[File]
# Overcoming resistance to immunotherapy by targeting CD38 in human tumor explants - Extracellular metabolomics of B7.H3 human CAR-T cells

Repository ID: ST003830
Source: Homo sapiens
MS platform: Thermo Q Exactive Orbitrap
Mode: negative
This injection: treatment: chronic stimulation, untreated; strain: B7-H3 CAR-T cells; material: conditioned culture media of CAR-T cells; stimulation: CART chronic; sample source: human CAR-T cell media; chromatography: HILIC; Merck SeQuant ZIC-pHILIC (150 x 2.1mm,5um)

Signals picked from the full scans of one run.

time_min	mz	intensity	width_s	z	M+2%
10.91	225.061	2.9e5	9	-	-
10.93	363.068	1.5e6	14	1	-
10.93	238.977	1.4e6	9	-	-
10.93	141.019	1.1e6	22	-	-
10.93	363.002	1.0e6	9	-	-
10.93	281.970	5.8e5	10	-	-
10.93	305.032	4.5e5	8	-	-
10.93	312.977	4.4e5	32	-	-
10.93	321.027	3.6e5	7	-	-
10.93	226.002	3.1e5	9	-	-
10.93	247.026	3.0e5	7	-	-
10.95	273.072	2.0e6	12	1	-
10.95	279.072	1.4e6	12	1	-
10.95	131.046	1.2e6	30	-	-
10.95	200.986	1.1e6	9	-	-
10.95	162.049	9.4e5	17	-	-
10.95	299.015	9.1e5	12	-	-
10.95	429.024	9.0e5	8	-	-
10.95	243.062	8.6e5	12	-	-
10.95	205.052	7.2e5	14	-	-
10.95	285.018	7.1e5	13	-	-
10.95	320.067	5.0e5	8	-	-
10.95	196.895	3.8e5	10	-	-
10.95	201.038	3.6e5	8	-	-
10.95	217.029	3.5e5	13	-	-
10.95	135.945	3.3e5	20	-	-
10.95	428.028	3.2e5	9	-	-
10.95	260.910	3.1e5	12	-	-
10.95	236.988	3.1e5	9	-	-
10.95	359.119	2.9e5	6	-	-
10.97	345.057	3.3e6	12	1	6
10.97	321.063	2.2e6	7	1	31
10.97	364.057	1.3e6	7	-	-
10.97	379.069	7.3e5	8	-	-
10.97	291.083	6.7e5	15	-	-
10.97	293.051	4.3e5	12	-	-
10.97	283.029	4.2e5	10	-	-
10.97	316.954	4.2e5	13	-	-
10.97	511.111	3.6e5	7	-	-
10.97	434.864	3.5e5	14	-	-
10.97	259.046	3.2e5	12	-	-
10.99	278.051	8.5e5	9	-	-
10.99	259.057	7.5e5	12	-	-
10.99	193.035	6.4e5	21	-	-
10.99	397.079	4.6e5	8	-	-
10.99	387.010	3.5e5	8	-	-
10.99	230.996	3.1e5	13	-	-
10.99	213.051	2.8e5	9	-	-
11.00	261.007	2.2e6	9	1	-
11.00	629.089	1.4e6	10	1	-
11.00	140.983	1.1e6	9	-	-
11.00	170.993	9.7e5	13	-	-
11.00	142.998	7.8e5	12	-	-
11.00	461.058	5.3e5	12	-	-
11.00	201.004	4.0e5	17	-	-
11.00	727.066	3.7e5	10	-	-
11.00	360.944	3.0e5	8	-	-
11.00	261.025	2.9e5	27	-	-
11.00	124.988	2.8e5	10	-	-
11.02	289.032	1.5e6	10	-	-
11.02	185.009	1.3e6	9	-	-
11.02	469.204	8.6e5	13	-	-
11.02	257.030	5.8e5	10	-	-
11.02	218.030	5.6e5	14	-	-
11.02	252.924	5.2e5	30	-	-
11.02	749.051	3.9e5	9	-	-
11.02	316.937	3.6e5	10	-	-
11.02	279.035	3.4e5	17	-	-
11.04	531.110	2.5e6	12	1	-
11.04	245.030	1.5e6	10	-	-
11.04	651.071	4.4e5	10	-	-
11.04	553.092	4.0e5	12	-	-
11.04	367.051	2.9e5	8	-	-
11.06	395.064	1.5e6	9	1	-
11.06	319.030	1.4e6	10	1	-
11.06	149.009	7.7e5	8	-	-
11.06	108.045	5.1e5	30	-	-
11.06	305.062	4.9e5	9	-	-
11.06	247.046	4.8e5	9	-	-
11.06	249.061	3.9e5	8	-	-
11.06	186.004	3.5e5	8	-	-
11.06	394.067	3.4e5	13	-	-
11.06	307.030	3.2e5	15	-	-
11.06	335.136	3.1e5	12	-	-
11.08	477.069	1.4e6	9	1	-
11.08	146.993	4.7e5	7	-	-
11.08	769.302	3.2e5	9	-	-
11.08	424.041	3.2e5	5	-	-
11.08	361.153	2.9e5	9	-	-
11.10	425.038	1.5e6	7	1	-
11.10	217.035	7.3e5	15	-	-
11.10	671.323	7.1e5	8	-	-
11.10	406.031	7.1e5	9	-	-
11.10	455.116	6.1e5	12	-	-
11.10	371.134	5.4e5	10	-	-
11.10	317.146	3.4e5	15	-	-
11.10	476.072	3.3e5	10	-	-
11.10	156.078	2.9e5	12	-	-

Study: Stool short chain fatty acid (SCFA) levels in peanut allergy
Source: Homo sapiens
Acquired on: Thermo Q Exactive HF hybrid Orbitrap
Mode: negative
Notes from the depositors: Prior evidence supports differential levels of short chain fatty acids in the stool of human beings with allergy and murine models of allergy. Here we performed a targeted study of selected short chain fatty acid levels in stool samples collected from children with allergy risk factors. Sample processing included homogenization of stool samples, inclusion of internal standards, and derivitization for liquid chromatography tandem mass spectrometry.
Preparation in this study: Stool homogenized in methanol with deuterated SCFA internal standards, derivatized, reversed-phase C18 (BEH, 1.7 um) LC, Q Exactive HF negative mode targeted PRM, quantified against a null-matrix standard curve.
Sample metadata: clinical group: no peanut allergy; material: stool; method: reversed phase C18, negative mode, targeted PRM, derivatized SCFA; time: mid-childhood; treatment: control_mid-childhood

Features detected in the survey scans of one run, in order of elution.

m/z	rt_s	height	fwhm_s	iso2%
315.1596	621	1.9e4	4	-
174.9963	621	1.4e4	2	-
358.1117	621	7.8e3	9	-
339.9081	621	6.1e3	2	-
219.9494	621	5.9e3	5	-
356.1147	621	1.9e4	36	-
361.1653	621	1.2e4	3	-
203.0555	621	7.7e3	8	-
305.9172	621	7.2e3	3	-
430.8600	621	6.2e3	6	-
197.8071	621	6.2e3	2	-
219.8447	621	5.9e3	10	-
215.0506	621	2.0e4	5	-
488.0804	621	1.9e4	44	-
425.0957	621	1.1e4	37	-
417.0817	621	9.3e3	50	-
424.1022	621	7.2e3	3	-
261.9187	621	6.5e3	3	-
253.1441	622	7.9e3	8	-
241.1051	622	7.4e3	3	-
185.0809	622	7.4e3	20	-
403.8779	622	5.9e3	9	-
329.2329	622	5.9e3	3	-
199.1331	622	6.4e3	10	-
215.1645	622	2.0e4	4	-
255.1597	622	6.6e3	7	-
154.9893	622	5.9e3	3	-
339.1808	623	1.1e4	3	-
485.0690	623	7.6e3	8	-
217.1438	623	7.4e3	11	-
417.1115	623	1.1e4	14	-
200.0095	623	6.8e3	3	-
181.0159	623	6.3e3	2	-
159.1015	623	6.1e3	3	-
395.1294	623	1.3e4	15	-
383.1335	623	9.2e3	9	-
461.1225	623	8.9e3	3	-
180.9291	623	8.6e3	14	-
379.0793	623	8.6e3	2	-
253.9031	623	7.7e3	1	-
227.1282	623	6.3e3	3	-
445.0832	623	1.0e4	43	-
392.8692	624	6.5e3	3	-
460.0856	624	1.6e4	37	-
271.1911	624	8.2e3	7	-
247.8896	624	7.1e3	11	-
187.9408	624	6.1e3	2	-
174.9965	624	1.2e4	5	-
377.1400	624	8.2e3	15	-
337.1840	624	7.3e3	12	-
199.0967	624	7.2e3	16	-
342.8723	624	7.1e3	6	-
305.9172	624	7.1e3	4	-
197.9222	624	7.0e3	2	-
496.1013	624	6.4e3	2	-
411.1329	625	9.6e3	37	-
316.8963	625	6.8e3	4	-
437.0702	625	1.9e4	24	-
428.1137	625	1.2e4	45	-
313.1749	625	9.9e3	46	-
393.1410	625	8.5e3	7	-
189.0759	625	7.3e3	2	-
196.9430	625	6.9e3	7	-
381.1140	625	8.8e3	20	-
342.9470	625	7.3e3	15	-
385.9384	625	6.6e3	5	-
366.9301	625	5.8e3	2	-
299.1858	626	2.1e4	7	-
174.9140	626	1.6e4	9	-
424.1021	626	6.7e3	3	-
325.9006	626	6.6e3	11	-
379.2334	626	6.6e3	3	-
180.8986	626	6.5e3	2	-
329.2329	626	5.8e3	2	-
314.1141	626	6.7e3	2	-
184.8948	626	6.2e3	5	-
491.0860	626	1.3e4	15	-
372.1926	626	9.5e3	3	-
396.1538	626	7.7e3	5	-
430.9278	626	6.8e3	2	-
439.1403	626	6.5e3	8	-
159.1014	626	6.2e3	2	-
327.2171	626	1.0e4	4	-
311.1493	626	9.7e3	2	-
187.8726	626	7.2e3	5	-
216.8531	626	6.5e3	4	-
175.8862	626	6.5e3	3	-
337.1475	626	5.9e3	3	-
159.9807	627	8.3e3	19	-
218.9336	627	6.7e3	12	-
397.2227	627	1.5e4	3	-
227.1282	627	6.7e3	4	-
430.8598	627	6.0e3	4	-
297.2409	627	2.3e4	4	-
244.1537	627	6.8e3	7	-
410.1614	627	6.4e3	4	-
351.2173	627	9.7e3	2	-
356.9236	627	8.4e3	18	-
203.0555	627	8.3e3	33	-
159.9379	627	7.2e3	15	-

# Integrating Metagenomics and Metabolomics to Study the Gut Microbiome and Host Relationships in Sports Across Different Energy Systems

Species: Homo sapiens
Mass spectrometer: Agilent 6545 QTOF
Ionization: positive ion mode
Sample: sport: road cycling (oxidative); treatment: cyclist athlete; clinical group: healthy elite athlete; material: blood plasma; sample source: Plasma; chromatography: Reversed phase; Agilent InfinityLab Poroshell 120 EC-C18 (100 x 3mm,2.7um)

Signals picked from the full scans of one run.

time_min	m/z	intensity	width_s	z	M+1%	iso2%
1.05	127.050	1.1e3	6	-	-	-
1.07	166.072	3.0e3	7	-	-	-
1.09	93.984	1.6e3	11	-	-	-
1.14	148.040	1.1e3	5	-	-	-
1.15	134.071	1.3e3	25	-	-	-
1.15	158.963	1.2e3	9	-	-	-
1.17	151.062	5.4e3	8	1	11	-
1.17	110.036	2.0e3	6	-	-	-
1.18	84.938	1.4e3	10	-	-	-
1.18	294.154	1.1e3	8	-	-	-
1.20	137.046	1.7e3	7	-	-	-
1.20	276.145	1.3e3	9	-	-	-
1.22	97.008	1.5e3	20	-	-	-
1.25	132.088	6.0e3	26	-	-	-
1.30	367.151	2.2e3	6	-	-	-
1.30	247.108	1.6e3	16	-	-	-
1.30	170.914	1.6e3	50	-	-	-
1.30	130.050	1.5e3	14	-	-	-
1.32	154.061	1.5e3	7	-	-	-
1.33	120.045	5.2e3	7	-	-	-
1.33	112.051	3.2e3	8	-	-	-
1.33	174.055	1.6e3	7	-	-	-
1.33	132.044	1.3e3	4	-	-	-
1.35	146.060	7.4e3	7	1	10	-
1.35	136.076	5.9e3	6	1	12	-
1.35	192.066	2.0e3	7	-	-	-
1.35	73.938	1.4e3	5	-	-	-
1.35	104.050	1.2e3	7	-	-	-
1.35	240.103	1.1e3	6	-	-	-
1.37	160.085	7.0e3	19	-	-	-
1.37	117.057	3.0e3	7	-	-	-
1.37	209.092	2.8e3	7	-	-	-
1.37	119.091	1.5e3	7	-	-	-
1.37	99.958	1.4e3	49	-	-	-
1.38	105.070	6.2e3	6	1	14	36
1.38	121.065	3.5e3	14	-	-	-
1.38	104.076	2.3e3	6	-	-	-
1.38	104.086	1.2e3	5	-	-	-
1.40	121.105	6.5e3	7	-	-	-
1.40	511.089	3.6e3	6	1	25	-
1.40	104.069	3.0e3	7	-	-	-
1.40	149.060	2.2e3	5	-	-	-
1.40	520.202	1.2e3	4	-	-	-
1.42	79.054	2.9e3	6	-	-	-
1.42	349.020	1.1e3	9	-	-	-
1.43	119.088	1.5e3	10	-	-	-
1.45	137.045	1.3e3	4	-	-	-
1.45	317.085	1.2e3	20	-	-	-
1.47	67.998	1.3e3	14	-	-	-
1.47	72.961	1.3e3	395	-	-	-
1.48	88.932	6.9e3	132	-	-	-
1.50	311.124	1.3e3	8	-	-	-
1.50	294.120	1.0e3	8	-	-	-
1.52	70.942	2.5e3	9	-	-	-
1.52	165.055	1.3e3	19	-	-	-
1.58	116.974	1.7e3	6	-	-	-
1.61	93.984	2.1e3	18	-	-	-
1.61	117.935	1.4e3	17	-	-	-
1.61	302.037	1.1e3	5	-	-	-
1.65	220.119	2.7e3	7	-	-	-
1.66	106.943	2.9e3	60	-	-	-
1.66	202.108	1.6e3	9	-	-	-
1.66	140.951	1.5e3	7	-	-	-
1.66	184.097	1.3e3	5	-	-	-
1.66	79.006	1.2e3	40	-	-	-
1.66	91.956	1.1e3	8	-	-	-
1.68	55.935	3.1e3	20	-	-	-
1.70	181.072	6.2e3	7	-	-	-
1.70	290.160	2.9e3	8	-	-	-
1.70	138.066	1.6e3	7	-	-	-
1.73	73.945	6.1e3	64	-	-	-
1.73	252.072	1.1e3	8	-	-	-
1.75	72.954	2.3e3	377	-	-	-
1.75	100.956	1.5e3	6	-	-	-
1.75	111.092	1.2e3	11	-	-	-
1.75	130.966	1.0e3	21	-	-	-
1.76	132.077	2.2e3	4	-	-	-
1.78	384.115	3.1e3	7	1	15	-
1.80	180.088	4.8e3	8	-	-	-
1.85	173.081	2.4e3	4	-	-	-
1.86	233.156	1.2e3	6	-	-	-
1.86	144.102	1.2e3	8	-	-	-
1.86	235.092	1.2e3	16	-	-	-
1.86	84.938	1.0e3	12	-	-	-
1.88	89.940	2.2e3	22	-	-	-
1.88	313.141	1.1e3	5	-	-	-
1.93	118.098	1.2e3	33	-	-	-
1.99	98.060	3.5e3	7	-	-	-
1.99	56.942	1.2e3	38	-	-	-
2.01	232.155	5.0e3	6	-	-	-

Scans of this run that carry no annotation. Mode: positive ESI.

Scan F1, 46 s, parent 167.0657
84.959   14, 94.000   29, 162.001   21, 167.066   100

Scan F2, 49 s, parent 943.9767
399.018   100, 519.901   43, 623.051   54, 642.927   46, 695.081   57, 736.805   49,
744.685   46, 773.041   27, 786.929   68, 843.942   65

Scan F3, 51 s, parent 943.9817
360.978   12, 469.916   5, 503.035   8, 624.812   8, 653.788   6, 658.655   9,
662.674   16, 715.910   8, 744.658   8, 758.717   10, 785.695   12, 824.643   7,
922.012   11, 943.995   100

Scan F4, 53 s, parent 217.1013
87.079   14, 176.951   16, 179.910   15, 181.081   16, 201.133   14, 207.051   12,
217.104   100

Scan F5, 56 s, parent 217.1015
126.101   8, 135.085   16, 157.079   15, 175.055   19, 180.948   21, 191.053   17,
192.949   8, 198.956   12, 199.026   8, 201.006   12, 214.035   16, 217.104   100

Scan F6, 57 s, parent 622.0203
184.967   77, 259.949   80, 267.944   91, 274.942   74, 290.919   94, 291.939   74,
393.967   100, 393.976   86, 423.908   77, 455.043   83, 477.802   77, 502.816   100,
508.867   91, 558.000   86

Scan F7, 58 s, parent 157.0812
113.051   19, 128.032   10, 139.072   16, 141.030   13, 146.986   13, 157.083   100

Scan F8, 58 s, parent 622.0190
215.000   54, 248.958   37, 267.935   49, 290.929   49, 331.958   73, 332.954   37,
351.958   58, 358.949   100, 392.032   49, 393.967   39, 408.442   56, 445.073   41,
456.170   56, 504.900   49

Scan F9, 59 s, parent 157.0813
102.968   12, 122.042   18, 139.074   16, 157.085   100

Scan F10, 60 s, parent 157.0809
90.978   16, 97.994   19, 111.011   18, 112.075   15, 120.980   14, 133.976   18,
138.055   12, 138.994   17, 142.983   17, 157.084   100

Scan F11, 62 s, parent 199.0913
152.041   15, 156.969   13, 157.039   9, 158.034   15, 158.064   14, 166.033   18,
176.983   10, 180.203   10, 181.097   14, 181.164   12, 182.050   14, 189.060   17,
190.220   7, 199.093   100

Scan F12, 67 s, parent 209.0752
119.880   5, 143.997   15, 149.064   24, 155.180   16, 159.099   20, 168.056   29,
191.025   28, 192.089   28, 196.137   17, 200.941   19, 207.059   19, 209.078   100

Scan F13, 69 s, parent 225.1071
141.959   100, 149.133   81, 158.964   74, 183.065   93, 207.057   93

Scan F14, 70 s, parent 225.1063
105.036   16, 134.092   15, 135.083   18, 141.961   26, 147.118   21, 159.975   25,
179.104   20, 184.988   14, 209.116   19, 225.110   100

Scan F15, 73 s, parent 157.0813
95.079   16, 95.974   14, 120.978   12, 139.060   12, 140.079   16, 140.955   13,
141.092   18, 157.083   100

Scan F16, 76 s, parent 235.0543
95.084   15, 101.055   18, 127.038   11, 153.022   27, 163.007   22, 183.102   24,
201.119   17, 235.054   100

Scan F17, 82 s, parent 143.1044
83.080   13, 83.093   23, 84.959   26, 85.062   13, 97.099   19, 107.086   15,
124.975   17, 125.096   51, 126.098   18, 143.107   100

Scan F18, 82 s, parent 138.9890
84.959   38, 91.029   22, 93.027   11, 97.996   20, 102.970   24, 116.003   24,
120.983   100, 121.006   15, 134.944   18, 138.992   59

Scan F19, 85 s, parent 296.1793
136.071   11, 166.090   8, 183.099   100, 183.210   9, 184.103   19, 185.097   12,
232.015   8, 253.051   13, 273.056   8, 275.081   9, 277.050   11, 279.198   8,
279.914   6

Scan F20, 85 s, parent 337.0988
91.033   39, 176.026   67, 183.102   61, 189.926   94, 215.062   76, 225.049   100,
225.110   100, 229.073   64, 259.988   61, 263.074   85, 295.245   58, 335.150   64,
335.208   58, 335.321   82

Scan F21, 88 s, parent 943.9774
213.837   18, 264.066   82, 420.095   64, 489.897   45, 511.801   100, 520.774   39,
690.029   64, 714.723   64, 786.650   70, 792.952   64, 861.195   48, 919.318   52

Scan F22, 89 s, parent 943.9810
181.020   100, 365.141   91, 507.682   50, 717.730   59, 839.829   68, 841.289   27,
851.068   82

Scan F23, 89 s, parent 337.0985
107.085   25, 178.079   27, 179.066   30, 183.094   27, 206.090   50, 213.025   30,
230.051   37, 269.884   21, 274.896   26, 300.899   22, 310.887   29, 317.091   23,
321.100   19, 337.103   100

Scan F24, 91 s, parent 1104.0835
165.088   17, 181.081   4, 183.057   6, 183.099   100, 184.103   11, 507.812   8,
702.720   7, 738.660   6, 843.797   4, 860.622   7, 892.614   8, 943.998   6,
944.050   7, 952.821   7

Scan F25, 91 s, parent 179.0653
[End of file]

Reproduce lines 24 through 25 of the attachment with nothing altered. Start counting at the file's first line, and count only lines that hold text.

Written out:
10.95	162.049	9.4e5	17	-	-
10.95	299.015	9.1e5	12	-	-